In what is widely considered as his career-best season, Roger Federer won 92 out of 97 matches in 2006 (Nadal beat him on four occasions, three times on clay) and conquered 12 ATP titles, including three Majors. The first of those most notable titles came in Melbourne after defeating world no.
54 Marcos Baghdatis 5-7, 7-5, 6-0, 6-2 in two hours and 46 minutes earning the seventh Major crown and the second at the Australian Open in three years. Roger struggled a little bit to go all the way, dropping five sets in the last four encounters, including a five-setter against Tommy Haas in the challenging fourth round.
After that, he toppled Nikolay Davydenko in the tie break in sets three and four and raised the level against Nicolas Kiefer in the semis to find himself in the title match. The 20-year-old Cypriot surprised everybody at Melbourne Park with three top-ten wins in a row, advancing to what was only his second ATP final and battling on the equal terms with Roger before the world no.
1 shifted into a higher gear to leave his rival behind in sets three and four. Federer became the first player since Pete Sampras in 1993-94 to win three Major titles in a row, having a chance to meet the one and only Rod Laver who presented the trophy to him during the emotional ceremony.
Both players struggled to find the first serve and they were equally efficient once they landed it in. Roger performed better on his second serve, though, and that was the crucial element that forged the triumph for him, fending off seven out of ten break points he faced and stealing rival's serve eight times from 12 opportunities.
The Swiss had more winners and fewer unforced errors, especially after the second set when he seized control, with Marcos staying in touch only in the shortest points where nothing could separate them. Nonetheless, Roger had the upper hand in the more extended rallies, properly engineering the points and outplaying his rival with a mixture of aggressive groundstrokes from the baseline and successful net approaches that kept the action on his racquet.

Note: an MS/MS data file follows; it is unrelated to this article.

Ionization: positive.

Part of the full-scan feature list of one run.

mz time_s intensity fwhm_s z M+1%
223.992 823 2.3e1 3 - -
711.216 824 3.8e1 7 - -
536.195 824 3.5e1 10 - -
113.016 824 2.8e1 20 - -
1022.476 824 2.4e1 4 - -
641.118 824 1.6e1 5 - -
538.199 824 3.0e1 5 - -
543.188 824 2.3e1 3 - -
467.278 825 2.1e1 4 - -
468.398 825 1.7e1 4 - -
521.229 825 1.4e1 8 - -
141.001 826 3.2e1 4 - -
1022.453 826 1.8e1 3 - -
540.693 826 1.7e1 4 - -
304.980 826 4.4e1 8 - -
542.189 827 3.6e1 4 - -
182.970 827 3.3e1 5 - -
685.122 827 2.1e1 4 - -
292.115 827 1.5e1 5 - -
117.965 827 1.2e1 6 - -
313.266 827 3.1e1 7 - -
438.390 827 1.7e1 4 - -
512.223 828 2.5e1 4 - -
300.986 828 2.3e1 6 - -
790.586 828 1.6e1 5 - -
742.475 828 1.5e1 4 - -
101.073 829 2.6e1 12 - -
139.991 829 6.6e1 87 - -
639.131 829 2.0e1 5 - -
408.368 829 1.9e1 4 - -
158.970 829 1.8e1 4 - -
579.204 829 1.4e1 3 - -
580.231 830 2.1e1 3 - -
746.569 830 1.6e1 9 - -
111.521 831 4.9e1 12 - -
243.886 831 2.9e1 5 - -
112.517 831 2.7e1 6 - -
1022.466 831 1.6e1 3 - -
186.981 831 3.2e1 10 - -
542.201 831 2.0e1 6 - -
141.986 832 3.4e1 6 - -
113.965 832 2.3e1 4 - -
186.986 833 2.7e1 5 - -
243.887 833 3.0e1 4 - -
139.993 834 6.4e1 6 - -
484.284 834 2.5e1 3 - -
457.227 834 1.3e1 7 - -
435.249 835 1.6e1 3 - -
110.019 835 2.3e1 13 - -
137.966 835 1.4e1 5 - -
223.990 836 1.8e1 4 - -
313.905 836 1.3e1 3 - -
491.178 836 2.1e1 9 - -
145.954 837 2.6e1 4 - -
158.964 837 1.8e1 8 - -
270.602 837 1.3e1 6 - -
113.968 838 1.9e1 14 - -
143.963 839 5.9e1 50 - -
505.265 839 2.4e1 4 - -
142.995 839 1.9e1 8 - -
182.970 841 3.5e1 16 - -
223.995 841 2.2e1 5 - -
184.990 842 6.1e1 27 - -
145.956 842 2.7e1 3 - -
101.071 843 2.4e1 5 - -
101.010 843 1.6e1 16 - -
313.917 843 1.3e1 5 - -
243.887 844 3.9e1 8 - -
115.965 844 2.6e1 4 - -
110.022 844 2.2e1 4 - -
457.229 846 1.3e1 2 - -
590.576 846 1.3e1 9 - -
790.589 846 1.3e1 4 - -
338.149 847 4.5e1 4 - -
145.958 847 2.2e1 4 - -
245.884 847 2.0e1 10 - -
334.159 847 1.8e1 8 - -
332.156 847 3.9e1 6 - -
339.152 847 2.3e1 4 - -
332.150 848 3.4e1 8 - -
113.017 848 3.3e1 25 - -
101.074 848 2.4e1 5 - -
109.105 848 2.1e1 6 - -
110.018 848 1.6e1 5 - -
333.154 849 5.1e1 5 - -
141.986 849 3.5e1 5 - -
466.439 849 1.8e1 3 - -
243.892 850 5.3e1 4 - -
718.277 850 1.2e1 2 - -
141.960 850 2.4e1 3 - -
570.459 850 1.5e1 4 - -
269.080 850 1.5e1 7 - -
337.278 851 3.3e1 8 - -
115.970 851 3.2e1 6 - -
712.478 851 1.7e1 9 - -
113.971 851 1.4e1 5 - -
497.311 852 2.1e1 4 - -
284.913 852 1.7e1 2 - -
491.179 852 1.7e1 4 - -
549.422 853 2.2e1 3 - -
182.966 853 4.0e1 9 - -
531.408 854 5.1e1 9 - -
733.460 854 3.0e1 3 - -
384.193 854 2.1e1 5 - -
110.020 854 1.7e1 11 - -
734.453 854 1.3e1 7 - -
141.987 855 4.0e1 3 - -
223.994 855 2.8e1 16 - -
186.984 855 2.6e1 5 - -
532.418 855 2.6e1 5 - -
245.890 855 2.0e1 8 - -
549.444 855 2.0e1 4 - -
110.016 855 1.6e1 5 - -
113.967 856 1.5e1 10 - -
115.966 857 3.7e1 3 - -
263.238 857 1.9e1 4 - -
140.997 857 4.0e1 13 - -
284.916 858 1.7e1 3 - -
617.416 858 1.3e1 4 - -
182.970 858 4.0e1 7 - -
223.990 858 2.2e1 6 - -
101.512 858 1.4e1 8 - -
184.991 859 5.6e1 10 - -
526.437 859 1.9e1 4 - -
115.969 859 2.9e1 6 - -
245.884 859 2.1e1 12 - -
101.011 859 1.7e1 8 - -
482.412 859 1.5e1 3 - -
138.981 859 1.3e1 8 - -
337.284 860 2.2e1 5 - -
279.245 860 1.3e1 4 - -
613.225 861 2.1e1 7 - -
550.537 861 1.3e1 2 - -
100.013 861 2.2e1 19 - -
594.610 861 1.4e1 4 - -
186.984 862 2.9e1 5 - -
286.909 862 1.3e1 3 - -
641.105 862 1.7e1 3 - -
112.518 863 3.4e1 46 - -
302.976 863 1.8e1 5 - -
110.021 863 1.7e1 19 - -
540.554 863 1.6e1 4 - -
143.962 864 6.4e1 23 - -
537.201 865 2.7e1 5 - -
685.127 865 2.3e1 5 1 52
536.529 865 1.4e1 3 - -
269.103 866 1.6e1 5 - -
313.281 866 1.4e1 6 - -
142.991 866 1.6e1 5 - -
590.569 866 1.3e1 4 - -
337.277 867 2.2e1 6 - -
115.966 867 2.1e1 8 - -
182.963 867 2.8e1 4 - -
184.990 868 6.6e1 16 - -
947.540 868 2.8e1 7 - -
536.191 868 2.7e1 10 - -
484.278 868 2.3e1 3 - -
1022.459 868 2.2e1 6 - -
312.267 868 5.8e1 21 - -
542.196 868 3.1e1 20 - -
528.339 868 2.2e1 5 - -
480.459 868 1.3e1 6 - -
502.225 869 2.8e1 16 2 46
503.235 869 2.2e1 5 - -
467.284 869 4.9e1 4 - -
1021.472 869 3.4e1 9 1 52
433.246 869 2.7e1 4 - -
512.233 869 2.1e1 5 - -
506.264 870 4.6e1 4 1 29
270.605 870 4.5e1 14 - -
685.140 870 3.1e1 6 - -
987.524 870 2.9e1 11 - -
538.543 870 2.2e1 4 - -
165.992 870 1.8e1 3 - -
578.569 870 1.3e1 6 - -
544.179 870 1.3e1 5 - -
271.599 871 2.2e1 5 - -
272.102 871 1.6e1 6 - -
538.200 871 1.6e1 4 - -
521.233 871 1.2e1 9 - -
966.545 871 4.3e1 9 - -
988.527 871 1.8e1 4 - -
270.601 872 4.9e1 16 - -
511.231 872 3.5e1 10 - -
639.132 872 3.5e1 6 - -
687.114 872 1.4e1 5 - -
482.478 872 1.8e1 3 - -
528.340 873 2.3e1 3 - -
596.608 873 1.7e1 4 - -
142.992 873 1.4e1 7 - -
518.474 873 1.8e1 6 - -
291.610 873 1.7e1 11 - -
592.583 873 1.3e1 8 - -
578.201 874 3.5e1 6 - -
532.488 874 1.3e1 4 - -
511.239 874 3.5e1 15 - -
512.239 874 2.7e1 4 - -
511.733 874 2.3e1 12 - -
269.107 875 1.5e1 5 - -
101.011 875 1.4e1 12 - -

It was essential for Marcos to get off to a good start and he did that, serving well in the opening two games and breaking Roger in game five to gain a 3-2 lead. Federer pulled the break back immediately in the next game after a costly double fault from Baghdatis, with everyone expecting the Swiss at the top after that.
The Cypriot had some other plans, though, breaking again in game 11 after a weak forehand from Roger and grabbing the opener 7-5 with a service winner a few minutes later. Things looked more and more dangerous for the favorite when Baghdatis broke at the beginning of set number two, creating an additional two break chances for a double break lead in the third game.
Roger fended them off to stay in touch, breaking back in the next game to level the score at 2-2 and gain the momentum. Marcos saved a break opportunity in game eight and was in an excellent position to send the set into a tie break and put some additional pressure on Roger.
Leading 40-0 at 5-6, Baghdatis lost five straight points to give serve away and suffer a crucial break that pushed Federer in front for the rest of the match. The Cypriot fired a forehand long in the last point, and in some way, it marked the end of his chances in this final, dropping 11 straight games to find himself 3-0 down in the fourth set!
Mighty relieved after the outcome of that second set, Federer was thundering in the rest of the encounter, closing the third set with a return winner in some 25 minutes for the first bagel in the Australian Open finals since 1999!
The scoreboard was entirely in his hands when Marcos sent a forehand wide to lose serve again at the beginning of the fourth set, struggling physically to stay in touch with the Swiss who was now marching towards the finish line.
Roger brought the win home with ease, breaking his rival again in the eighth game to wrap up the triumph and start a massive celebration in front of Rod Laver, Guillermo Vilas and other legends where he now belonged as well.